Cisco Simplifies Incentive Programs

In addition, the company is looking for ways to help its channel partners hire skilled personnel, a task that’s proving difficult for many solution providers, said Chuck Robbins, vice president of U.S. channels at Cisco, during the Cisco Partner Summit in San Diego.

Cisco is making changes to its Opportunity Incentive Program (OIP) that consolidate the deal registration initiative down to two basic options, one for deals built on advanced technologies and one for sales that target vertical markets, Robbins said. Currently the vertical market option is available for new public sector deals, he said.

In the two years since launching the program, Cisco has rolled out eight different versions as new technologies or customers segments were added to the mix, Robbins said.

The result for partners was that the program, while popular, could also be confusing, solution providers said.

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“[OIP] is complicated because there are a lot of programs,” said Christopher Tjotjos, president and CEO of Logos Communications, a Cisco Silver partner based in Westlake, Ohio. “The chief goal is to make sure the [discounts] don’t go out to the street, so maybe there’s some complexity required,” he said.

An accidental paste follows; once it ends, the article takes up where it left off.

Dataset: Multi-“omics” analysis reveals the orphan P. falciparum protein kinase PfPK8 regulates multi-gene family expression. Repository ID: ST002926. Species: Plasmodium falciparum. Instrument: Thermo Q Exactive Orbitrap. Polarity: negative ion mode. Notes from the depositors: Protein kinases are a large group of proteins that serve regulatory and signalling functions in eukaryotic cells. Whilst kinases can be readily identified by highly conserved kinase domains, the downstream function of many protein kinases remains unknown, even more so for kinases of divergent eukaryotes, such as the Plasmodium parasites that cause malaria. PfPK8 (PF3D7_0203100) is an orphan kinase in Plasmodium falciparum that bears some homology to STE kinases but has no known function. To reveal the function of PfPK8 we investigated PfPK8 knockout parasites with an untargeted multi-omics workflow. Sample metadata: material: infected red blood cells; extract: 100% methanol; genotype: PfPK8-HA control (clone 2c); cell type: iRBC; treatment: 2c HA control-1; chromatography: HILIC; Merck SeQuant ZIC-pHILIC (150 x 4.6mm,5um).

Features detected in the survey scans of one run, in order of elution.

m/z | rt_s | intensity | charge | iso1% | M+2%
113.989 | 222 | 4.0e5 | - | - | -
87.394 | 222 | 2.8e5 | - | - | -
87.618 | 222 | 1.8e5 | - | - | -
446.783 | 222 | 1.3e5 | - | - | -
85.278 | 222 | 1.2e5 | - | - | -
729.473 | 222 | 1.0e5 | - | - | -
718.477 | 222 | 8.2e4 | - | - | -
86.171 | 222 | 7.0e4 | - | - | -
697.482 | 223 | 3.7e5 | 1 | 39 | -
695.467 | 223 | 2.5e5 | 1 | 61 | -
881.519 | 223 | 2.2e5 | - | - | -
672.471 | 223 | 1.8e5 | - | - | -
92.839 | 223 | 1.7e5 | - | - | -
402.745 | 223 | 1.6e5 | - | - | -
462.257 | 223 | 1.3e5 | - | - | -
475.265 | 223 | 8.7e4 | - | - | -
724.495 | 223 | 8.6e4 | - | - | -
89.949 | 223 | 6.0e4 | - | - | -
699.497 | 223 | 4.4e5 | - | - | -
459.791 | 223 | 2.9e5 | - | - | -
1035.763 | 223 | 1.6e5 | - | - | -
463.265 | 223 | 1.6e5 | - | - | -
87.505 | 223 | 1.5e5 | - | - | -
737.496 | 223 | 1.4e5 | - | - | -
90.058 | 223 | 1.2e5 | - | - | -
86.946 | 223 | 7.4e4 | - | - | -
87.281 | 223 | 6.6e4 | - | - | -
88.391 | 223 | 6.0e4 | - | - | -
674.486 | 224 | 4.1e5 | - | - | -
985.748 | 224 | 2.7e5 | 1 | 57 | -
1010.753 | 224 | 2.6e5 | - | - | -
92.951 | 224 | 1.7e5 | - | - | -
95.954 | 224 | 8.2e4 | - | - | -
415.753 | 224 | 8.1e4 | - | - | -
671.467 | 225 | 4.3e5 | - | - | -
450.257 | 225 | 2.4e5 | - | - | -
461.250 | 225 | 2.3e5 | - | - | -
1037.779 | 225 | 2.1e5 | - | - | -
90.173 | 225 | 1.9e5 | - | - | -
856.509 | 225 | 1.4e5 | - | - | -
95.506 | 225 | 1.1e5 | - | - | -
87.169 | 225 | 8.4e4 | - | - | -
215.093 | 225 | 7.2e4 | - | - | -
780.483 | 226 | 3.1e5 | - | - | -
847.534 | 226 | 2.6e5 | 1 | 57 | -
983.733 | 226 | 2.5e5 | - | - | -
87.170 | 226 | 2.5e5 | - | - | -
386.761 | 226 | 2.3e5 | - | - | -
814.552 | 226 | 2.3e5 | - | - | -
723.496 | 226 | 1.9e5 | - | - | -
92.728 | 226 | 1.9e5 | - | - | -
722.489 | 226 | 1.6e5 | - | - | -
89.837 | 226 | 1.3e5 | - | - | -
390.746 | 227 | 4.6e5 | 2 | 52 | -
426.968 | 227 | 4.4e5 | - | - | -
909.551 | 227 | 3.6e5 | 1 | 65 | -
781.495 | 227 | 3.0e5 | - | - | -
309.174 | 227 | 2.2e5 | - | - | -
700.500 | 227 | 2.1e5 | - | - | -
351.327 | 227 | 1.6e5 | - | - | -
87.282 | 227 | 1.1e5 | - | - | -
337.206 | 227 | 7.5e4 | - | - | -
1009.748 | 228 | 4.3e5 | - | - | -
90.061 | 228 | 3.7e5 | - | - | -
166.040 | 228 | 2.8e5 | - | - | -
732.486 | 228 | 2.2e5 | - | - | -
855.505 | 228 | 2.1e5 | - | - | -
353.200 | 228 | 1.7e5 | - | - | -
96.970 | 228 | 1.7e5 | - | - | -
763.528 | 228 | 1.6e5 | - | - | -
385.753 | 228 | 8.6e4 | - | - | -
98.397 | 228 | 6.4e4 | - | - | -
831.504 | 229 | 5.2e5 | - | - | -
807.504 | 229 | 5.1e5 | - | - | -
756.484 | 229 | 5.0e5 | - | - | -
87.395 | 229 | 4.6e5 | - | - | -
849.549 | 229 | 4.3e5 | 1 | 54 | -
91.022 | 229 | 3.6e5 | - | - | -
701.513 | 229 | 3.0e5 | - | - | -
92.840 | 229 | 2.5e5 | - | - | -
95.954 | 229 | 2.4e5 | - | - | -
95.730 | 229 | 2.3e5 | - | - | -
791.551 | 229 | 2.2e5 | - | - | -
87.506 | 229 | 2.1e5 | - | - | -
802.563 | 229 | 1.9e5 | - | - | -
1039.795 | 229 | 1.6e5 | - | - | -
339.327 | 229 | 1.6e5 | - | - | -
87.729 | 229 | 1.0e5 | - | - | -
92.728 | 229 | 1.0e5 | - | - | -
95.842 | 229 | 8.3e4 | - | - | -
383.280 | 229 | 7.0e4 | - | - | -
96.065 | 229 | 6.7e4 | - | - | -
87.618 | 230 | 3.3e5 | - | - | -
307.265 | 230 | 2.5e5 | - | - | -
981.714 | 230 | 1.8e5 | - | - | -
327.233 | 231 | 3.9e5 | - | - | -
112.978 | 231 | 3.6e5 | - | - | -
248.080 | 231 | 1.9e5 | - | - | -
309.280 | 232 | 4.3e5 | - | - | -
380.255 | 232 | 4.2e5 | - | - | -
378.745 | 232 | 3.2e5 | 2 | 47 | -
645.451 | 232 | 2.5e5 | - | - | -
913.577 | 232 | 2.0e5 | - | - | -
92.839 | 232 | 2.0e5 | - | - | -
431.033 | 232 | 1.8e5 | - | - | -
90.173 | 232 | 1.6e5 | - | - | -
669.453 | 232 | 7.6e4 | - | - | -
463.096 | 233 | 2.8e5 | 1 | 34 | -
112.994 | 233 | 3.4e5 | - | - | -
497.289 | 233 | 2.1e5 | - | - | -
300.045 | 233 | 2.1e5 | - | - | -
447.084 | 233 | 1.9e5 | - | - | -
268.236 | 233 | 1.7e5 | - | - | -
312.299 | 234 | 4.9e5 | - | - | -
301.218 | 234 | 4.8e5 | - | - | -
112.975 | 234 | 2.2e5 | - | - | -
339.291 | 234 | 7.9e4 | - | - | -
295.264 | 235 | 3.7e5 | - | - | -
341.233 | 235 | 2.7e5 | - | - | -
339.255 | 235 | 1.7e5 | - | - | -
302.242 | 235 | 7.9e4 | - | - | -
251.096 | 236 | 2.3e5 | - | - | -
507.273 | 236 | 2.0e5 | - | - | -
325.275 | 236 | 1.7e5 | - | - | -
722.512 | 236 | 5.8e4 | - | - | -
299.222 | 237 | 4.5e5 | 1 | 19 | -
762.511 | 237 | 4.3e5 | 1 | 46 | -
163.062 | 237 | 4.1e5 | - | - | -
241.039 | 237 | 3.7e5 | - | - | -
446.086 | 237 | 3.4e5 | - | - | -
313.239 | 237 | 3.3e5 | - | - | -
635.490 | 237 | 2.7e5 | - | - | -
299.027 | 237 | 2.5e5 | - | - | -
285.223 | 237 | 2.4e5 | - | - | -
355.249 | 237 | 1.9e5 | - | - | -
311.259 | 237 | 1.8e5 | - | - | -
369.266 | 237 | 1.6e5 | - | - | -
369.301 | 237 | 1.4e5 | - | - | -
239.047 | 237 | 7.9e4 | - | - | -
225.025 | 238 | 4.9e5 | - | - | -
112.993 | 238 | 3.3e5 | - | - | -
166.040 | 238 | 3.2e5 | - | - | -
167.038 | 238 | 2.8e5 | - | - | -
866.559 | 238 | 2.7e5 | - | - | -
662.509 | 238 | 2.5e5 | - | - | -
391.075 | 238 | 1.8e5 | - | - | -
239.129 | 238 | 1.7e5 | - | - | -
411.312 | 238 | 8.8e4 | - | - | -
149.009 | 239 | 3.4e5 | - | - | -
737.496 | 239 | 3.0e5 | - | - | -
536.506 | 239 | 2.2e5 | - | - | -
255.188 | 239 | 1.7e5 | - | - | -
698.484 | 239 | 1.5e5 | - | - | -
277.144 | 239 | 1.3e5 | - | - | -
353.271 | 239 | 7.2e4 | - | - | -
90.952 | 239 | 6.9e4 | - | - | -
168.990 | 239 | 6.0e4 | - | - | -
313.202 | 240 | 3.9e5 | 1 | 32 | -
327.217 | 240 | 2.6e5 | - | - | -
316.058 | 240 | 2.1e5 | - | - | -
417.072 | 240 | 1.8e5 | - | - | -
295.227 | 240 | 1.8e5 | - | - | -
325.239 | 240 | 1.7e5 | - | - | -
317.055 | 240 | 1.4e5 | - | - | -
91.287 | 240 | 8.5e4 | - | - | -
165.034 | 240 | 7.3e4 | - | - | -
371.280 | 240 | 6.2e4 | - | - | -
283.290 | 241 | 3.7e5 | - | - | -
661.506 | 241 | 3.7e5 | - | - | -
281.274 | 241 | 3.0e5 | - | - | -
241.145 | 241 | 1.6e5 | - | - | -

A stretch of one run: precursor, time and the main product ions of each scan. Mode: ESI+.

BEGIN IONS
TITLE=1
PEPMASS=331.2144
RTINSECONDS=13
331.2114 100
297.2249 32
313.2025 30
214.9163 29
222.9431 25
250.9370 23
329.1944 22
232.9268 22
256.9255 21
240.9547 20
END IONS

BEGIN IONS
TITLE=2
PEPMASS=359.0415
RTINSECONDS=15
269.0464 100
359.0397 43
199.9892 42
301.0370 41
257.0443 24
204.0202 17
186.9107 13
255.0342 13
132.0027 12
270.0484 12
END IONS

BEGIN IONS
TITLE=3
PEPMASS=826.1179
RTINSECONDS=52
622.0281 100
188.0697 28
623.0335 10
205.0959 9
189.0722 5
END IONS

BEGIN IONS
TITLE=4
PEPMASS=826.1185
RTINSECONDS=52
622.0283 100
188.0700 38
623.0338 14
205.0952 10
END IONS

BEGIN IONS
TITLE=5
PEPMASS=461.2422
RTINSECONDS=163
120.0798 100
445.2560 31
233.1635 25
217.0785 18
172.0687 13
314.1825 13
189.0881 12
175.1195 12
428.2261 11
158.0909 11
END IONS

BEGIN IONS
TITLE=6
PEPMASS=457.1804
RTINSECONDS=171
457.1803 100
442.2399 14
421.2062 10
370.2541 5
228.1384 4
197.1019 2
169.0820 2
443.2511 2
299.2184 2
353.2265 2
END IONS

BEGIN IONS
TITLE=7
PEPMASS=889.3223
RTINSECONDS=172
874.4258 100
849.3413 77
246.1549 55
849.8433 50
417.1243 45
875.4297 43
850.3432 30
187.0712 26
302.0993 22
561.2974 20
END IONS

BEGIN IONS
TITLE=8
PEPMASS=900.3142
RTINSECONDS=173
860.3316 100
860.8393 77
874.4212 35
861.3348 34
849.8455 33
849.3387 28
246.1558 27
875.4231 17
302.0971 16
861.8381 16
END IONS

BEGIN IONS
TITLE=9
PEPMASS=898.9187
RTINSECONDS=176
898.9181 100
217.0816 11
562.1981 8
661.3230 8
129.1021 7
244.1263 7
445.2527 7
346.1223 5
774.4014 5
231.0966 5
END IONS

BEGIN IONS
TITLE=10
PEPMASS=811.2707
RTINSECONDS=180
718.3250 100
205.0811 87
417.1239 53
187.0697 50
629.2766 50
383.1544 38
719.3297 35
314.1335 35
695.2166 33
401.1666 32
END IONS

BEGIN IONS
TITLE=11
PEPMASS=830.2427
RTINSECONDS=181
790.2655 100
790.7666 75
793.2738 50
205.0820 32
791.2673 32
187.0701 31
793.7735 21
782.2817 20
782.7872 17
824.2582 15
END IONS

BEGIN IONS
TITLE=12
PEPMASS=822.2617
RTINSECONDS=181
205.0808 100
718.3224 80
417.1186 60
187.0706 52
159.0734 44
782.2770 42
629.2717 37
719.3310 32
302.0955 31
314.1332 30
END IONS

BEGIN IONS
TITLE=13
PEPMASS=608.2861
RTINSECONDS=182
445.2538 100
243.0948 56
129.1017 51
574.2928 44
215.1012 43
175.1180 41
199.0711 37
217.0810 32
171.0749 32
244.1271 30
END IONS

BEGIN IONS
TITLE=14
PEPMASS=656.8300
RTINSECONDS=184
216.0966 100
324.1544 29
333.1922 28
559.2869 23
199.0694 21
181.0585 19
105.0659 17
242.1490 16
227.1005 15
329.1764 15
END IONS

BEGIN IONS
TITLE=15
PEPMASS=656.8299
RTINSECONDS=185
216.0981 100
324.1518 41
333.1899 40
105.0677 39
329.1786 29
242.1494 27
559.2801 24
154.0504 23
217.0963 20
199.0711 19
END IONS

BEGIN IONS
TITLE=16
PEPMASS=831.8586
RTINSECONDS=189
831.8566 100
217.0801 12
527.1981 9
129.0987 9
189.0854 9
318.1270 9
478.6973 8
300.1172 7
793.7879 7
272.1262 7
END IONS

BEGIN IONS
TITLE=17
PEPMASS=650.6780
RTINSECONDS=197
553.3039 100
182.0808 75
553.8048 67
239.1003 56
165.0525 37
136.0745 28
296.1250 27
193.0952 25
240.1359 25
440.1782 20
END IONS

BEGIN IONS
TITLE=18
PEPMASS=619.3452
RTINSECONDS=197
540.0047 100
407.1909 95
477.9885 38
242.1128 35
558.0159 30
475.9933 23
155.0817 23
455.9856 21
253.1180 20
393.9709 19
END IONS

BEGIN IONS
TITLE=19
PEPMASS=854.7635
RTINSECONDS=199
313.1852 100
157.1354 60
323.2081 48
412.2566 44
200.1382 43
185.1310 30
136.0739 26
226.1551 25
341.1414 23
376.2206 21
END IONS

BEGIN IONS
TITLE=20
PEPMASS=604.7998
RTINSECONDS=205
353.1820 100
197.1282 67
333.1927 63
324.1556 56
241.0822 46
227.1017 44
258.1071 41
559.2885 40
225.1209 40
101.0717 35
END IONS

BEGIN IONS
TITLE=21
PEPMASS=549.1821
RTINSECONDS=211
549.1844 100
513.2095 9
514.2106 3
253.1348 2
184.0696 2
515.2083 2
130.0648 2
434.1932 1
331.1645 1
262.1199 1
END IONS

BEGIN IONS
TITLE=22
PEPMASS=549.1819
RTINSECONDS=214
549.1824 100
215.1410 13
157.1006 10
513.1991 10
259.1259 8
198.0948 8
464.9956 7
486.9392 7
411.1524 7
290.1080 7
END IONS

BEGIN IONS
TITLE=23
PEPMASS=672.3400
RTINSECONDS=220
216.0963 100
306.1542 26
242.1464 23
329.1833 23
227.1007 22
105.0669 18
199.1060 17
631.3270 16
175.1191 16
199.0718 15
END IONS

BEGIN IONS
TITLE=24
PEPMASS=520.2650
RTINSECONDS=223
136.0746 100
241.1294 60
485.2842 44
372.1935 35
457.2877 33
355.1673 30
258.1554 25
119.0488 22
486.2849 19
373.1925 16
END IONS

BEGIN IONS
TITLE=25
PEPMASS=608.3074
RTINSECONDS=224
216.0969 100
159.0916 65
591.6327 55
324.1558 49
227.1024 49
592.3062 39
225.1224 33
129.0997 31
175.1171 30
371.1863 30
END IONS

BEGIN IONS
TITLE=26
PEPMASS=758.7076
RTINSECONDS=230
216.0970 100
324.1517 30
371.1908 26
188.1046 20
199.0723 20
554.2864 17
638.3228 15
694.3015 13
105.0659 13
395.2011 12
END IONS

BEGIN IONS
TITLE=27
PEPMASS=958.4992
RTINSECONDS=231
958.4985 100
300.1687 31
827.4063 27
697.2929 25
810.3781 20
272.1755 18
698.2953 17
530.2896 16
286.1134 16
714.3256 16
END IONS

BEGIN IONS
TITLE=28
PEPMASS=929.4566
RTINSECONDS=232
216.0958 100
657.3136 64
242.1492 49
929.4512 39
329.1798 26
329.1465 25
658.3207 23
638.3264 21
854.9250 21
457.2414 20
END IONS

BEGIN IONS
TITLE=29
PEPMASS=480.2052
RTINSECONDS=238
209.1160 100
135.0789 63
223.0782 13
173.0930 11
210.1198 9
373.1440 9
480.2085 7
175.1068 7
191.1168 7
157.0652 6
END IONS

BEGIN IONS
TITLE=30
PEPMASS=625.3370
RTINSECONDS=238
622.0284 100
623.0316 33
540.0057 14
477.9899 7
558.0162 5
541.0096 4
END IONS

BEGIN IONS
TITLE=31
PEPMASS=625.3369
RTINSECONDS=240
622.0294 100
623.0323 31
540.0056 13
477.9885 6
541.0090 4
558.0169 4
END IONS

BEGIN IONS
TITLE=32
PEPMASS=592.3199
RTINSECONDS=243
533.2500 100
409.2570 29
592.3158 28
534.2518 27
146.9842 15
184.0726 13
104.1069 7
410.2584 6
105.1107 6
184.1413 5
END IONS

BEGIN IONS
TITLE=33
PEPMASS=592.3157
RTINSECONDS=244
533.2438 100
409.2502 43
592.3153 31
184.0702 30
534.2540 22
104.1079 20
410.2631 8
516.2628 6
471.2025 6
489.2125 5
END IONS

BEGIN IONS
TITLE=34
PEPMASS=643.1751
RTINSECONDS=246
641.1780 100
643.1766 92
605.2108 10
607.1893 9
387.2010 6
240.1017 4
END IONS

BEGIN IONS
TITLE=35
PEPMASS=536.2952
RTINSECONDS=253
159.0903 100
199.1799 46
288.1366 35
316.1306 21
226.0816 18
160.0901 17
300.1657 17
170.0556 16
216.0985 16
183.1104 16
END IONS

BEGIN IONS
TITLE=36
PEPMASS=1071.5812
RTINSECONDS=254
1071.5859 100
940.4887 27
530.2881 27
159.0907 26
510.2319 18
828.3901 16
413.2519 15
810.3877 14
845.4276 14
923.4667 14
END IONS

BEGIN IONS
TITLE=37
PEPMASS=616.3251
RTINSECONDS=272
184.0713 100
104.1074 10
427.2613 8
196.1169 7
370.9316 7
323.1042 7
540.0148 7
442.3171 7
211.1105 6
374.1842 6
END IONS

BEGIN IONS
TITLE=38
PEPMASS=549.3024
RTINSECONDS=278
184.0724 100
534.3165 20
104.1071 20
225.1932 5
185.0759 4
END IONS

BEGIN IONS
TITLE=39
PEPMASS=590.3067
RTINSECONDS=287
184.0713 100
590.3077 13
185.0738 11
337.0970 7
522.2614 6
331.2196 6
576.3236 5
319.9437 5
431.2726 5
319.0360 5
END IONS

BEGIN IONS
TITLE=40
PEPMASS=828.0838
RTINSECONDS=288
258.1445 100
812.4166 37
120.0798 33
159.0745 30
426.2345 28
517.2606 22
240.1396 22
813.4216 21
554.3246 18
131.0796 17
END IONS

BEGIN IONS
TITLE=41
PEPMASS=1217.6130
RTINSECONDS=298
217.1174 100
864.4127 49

In addition, Cisco is enhancing its deal registration tool to improve scalability and increase responsiveness from the vendor’s sales team, he said. The updated version should be available in September, he said.

Cisco, San Jose, Calif., is also consolidating its Solutions Incentive Program (SIP), an effort to reward partners for combining Cisco technology with applications. When launched a year ago, the program included separate tracks for horizontal and vertical solutions. Now there is one program, he said.

Robbins said Cisco also plans to use the program to foster partnerships between its channel partners.

“We’re trying to figure out how we can work SIP going forward to encourage teaming between partners,” he said.

Cisco this week at the conference is also launching Customized Partner Intelligence, a tool that will funnel communications from across the company down to partners, letting them actively choose which content they receive. CPI also includes a subscription-based service that partners can use to build customized co-branded newsletters.

Separately, Cisco is also now working to team its channel partners with graduates of its Networking Academy Program, an effort to provide high school and college students with IT training. Cisco is rolling out “speed dating” events where partners can interview program graduates for potential employment and also is launching a Web site where graduates can post resumes and partners can post job openings. It is also considering an extension of its internal entry-level sales training program to its partners, he said.

Tjotjos said finding and hiring skilled personnel is proving difficult.

“Our toughest challenge is being able to find security engineers. It’s even tougher than [finding] VoIP [skills],” he said.